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    I do not know where the picture of the instructions were sent. This is the only link with someone else doing this swap that I found. This link states 5 minutes for the capacitors for bleed off, so I would think over a day should be good. I will disconnect the two orange leads under the driver side rear seat to be sure.
    Replacing the Inverter Assembly on a 2002 1st Gen Prius « Russ' Do It Yourself Home Workshop
    I looked at it quite a bit last night and this is straight forward as far as I can tell with no moving parts (no need for torque values) and just a few orange power leads and some smaller wire cluster clips. Drain fluid and let the fun begin. I was thinking to just keep checking with a voltmeter along the way if something could be hot, but it shouldn't be.
    TomK
     
  12. ChapmanF

    ChapmanF Senior Member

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    Yes, please do. The caps on the motor circuits should also be discharged by now. But a meter read only takes a few seconds.

    High current electrical connections are worth torquing to the specified values, even if you don't consider them "moving". (There are specified torques for the breaker panel in your house, which moves even less than a car.)

    For the other, purely mechanical connections, the universal German torque gudentight may work if you don't have time to look up what's recommended ... but do remember the tapped holes are in aluminum (or have your ReCoil set handy).

    -Chap
     
  13. kutcht1

    kutcht1 Member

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    Thanks Chap! I was thinking that the German torque would be sufficient but thanks for the reminder of is being mostly aluminum, no grunting allowed. I think the person who did the electrical in my house was German. I really am hoping this is going to solve my P3125 sub-code 325. I was also thinking that even before I put new fluid in the inverter to try and start the car for a few seconds just to see, as there was nothing prior. Bad idea?
    TomK
     
  14. ChapmanF

    ChapmanF Senior Member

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    I think I'd be leery of testing it dry. The most time-consuming part of coolant replacement isn't the pouring it in, but the air bleeding. You might compromise by not going through the whole bleeding drill until you've quickly checked for signs of life. As long as you can go key-ON, not READY, and see the coolant steadily circulating in the reservoir, so even if it isn't totally bled you know it's not air-locked.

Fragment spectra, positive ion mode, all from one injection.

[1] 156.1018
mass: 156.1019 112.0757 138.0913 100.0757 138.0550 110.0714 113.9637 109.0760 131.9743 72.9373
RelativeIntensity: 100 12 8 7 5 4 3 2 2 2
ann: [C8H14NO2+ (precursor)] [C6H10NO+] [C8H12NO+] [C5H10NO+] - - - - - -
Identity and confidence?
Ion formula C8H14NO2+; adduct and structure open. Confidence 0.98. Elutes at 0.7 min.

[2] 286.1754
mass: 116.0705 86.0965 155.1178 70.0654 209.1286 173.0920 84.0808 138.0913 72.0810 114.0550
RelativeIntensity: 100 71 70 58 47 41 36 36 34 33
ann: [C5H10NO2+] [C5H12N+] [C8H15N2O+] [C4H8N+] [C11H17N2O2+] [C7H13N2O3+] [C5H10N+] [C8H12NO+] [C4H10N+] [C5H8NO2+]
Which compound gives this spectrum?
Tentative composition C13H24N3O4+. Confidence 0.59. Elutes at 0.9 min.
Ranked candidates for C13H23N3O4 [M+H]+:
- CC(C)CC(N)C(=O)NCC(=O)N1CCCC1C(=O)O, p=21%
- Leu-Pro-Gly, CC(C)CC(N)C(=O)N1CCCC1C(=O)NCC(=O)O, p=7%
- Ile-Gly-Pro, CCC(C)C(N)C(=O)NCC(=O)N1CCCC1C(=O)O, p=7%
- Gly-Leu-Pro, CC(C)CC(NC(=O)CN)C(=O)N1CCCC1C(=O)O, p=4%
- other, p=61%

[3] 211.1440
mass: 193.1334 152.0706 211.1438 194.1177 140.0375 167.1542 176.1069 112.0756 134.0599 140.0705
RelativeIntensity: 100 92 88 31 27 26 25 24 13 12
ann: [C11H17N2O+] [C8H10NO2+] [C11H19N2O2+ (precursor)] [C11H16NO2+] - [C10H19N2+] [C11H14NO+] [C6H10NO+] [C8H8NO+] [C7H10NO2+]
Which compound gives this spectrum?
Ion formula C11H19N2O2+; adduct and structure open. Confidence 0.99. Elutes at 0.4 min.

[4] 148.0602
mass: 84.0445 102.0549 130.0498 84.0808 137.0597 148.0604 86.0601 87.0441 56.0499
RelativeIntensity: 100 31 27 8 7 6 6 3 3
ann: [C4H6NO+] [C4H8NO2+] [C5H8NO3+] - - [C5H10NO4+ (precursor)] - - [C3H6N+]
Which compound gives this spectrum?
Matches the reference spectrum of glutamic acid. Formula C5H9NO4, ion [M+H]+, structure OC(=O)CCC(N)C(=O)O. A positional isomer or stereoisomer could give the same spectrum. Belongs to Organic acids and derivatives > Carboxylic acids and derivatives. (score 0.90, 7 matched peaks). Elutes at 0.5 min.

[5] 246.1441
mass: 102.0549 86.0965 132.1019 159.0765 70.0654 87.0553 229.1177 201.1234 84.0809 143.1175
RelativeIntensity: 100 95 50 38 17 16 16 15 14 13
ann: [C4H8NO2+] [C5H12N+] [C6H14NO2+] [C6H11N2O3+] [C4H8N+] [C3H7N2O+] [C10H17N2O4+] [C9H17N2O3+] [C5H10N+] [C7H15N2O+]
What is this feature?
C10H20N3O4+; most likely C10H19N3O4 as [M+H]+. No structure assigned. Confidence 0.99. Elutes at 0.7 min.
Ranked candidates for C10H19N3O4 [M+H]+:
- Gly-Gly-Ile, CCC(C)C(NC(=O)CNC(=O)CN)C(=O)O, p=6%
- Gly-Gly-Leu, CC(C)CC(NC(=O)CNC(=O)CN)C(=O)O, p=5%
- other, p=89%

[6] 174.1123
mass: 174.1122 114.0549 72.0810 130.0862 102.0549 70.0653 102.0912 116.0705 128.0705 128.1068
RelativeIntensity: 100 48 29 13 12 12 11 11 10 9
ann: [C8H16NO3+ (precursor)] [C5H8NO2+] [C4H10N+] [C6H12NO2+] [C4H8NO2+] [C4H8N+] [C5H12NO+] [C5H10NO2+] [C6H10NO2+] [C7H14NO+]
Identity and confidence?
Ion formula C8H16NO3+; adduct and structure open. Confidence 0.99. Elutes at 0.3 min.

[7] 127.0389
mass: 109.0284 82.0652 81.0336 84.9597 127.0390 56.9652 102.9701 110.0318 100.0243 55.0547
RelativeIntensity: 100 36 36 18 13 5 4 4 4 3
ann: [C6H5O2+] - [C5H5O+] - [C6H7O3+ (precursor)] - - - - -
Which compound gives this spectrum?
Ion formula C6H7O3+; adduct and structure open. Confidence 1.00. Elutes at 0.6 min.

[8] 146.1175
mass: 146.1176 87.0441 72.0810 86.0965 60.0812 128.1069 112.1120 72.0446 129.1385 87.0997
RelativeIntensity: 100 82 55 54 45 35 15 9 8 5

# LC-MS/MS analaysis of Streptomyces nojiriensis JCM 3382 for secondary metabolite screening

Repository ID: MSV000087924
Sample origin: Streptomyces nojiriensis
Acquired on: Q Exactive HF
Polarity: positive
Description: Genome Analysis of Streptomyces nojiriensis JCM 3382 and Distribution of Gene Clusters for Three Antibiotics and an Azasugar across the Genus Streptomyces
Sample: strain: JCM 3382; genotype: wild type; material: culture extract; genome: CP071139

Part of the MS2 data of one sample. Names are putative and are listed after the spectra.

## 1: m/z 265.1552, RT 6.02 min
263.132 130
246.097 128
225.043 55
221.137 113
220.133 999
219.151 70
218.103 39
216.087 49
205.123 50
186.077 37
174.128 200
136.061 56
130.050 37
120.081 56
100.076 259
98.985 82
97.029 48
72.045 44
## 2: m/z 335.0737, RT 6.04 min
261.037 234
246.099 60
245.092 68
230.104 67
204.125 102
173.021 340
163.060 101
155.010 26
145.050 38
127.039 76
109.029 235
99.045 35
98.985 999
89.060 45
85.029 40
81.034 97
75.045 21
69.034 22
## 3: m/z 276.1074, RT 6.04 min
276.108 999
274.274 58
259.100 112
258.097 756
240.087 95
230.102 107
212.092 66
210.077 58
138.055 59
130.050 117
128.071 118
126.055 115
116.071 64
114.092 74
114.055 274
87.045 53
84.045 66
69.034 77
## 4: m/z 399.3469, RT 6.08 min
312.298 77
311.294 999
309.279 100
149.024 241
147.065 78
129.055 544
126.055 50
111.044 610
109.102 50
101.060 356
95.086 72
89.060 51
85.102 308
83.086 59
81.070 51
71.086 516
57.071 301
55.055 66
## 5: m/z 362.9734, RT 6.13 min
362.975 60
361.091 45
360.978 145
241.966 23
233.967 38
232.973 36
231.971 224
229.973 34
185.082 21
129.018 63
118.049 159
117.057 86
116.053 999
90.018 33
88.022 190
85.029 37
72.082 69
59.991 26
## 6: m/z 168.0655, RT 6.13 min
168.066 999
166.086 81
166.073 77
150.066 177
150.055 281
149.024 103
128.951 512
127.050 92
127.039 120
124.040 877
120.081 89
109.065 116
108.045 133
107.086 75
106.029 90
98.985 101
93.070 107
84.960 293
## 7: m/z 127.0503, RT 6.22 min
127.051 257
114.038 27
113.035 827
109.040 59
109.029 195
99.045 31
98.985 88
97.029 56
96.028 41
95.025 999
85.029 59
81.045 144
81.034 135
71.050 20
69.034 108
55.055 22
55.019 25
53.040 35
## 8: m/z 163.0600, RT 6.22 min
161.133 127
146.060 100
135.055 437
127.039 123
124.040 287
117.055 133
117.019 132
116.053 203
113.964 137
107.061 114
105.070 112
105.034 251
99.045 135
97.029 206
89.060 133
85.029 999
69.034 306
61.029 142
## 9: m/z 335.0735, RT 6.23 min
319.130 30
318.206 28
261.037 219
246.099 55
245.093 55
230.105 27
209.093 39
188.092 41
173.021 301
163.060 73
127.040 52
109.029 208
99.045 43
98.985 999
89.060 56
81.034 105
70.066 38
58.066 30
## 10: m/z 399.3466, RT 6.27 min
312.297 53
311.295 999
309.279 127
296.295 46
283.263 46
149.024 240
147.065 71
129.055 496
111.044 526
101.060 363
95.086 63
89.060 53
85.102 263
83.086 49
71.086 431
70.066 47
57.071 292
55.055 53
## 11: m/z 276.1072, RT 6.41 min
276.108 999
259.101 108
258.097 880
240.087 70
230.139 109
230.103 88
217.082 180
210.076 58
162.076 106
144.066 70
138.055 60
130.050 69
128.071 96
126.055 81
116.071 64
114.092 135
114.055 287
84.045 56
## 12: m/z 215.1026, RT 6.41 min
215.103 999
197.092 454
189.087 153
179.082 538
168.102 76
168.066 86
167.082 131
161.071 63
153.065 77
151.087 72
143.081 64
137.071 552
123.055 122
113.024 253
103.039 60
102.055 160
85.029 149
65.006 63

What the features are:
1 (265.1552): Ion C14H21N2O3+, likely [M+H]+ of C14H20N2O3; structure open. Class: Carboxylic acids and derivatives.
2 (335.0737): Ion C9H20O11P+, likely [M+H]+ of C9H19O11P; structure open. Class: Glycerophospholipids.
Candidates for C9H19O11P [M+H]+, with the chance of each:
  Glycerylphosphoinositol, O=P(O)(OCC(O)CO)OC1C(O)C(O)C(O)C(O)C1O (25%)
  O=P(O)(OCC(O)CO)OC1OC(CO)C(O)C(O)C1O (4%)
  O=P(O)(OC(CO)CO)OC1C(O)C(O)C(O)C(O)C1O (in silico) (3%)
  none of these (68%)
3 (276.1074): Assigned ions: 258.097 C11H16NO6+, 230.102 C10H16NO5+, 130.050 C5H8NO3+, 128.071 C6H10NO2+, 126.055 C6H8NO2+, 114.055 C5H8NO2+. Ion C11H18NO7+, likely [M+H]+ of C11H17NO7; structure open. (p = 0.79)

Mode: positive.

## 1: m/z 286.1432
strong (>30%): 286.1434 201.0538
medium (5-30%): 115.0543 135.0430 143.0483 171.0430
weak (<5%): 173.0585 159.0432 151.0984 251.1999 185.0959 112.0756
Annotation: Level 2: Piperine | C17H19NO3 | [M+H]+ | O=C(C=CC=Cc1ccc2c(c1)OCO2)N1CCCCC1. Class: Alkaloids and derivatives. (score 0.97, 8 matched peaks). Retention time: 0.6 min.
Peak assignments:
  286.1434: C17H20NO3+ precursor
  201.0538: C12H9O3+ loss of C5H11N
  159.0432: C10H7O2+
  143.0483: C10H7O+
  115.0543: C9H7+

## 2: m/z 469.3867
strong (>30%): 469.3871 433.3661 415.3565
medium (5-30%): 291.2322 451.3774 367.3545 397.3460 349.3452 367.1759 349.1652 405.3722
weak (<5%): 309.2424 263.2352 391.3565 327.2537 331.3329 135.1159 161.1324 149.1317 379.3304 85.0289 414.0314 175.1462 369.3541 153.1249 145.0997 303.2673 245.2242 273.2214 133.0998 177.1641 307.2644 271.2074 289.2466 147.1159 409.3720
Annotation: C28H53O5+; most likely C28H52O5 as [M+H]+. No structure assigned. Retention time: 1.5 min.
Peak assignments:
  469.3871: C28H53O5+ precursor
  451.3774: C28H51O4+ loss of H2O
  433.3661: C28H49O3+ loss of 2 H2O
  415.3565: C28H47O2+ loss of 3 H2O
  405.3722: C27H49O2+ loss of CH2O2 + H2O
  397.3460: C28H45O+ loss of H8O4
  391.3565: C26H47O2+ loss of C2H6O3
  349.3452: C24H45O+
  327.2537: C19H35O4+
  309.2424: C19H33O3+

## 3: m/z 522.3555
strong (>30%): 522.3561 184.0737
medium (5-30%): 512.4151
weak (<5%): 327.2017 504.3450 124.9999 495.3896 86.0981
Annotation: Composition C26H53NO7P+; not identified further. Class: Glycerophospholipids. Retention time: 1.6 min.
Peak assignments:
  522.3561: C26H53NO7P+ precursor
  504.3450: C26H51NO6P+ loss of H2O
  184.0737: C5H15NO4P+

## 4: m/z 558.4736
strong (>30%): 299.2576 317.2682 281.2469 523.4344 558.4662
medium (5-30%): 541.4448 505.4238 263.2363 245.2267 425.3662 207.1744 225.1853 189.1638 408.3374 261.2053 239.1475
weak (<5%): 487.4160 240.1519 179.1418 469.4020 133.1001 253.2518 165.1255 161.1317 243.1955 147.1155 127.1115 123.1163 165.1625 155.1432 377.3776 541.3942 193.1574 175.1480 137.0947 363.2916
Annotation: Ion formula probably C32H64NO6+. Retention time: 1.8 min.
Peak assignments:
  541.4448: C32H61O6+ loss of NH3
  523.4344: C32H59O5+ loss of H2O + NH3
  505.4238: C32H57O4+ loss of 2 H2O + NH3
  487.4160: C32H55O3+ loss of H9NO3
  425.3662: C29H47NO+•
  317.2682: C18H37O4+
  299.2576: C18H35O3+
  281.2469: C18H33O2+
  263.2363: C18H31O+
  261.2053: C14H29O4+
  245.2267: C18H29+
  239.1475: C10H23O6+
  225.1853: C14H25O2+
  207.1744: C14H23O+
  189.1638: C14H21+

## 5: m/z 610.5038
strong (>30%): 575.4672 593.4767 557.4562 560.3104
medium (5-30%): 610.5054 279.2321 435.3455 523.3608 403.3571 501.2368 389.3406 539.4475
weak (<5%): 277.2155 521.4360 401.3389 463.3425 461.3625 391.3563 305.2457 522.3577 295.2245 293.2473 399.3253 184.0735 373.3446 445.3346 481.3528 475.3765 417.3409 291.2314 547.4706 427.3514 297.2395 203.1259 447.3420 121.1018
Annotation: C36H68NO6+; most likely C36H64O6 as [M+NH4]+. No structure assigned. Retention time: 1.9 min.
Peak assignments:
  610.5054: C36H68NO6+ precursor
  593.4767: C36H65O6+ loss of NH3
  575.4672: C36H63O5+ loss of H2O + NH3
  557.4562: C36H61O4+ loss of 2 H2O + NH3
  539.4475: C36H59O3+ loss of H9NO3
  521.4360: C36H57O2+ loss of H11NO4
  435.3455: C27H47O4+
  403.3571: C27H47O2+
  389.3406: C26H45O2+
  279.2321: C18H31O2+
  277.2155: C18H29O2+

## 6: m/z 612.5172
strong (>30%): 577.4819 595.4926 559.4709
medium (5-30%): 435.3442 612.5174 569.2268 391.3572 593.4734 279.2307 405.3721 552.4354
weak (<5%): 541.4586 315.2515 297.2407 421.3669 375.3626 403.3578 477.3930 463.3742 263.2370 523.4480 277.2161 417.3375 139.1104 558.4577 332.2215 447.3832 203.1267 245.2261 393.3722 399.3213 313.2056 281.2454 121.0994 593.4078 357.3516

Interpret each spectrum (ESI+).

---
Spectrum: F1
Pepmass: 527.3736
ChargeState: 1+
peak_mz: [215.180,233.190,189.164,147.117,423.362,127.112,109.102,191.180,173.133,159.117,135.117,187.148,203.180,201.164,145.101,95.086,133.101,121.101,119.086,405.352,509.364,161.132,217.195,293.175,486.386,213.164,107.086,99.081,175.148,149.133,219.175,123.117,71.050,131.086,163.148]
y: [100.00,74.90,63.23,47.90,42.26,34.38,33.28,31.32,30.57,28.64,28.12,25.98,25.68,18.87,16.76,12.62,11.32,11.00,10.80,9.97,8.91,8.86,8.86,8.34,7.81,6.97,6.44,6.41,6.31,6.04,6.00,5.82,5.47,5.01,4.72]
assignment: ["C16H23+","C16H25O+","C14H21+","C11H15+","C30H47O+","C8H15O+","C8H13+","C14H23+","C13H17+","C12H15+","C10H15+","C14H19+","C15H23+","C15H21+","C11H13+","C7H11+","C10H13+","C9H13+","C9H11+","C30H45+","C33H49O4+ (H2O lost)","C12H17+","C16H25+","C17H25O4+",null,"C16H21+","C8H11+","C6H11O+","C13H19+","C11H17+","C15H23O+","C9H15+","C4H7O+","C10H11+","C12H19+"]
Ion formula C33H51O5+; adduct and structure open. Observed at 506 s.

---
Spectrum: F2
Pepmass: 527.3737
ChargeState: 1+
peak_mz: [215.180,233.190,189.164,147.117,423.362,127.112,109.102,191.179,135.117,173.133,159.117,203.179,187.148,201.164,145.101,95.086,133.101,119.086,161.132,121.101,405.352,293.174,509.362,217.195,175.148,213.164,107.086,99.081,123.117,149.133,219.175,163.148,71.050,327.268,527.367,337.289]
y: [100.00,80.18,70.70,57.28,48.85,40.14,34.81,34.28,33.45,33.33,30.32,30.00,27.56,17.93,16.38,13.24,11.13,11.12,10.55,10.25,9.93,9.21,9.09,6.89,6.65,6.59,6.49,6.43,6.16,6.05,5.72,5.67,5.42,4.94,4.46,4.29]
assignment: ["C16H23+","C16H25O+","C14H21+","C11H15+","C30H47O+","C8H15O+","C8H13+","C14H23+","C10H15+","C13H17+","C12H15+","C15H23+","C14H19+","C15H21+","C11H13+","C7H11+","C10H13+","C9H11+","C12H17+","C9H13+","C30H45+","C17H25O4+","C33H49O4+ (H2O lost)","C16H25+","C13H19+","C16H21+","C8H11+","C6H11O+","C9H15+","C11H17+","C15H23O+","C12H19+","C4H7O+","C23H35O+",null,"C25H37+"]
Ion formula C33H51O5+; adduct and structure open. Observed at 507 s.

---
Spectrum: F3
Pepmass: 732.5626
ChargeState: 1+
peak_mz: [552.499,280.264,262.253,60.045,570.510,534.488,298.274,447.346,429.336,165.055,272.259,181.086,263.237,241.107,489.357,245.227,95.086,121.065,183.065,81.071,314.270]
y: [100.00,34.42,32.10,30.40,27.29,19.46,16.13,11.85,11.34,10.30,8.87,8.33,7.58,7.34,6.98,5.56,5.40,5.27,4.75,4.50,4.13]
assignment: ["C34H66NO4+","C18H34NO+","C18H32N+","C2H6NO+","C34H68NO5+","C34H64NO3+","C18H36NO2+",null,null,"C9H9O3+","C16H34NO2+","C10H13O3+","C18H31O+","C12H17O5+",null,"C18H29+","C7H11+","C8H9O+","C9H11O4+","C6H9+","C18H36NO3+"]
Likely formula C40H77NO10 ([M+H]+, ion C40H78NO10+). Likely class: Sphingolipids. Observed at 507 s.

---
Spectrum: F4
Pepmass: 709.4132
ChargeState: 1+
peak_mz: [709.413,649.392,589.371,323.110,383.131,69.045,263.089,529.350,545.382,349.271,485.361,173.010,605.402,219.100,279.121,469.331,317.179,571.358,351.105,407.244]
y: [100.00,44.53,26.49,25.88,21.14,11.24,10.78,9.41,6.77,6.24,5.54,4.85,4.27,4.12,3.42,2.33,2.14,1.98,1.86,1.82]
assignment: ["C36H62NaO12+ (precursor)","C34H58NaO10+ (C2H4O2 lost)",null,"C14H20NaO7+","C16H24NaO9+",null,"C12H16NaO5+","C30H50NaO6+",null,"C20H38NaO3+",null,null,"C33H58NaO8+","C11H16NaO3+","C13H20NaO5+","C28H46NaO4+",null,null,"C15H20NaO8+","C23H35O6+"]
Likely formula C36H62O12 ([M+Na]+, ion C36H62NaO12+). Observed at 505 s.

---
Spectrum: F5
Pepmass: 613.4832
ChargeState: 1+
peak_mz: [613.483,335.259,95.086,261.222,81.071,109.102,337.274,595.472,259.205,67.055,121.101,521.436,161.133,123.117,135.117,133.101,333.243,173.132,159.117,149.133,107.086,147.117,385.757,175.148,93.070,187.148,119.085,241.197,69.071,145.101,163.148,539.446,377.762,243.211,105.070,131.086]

-Chap
     
  15. kutcht1

    kutcht1 Member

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    SUCCESS!
    To conclude this issue if anyone else has this happen.
    It was indeed the inverter which failed, do not know which part of it. Replaced with a used unit and everything is working again as it should. The process took about 3 hours with 30 minutes of that bleeding the system. It was one of the most straight forward part swaps with really very little that needs to be done. The car sat for over a day with the HV orange plug disabled along with the 12V. I also disconnected the orange cables behind the drivers rear seat. I checked for current where there could be and not one of them showed voltage. I also replaced the front O2 sensor since everything was already off. Thanks to everyone who helped with this and a special thanks to Brad.
    TomK
     
    #15 kutcht1, Mar 21, 2015
    Last edited: Mar 21, 2015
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  16. strawbrad

    strawbrad http://minnesotahybridbatteries.com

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    Hope you can keep it running for more than a week this time!
    Brad
     
  17. kutcht1

    kutcht1 Member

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    Thanks Brad, you have been an great help and it would have been a huge challenge to keep this car on the road without your help. Atlas U-pull gave me a good deal on the inverter and seemed like a good business. It took about 2 hours to take out as I was checking things and about 30 minutes to replace and then 30 minutes to bleed the system. It went so fast I felt like I was missing something. I totally thought once everything was back together it would not have fixed the issue or get a dash full of lights but there was nothing. I almost could not believe it. The car gods were on my side this day as the O2 sensor also came out easily.
    Thanks again for all the help, I am sure I will need more as this car seems to like the attention.
    TomK
     
  18. 3prongpaul

    3prongpaul Hybrid Shop Owner, worked on 100's of Prius's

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    Actually make sure you first change the inverter coolant pump with a brand new one, unless you know it's been done recently. I wouldn't be surprised if your inverter failed because of a flakey pump. A healthy coolant pump will protect your inverter and transaxle. After installation bleed it well, drive a few miles to "shake things up" then bleed it again.
     
  19. kutcht1

    kutcht1 Member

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    Pump had already been replaced with a genuine Toyota pump a few months prior to this happening. Bleeding the system took about 30 minutes total, simple replacement of both the pump and the inverter. The system also got fresh super long life fluid. I have drove about 400 miles since and the fluid movement looks the same. Not sure why some people have trouble with the bleeding.
    TomK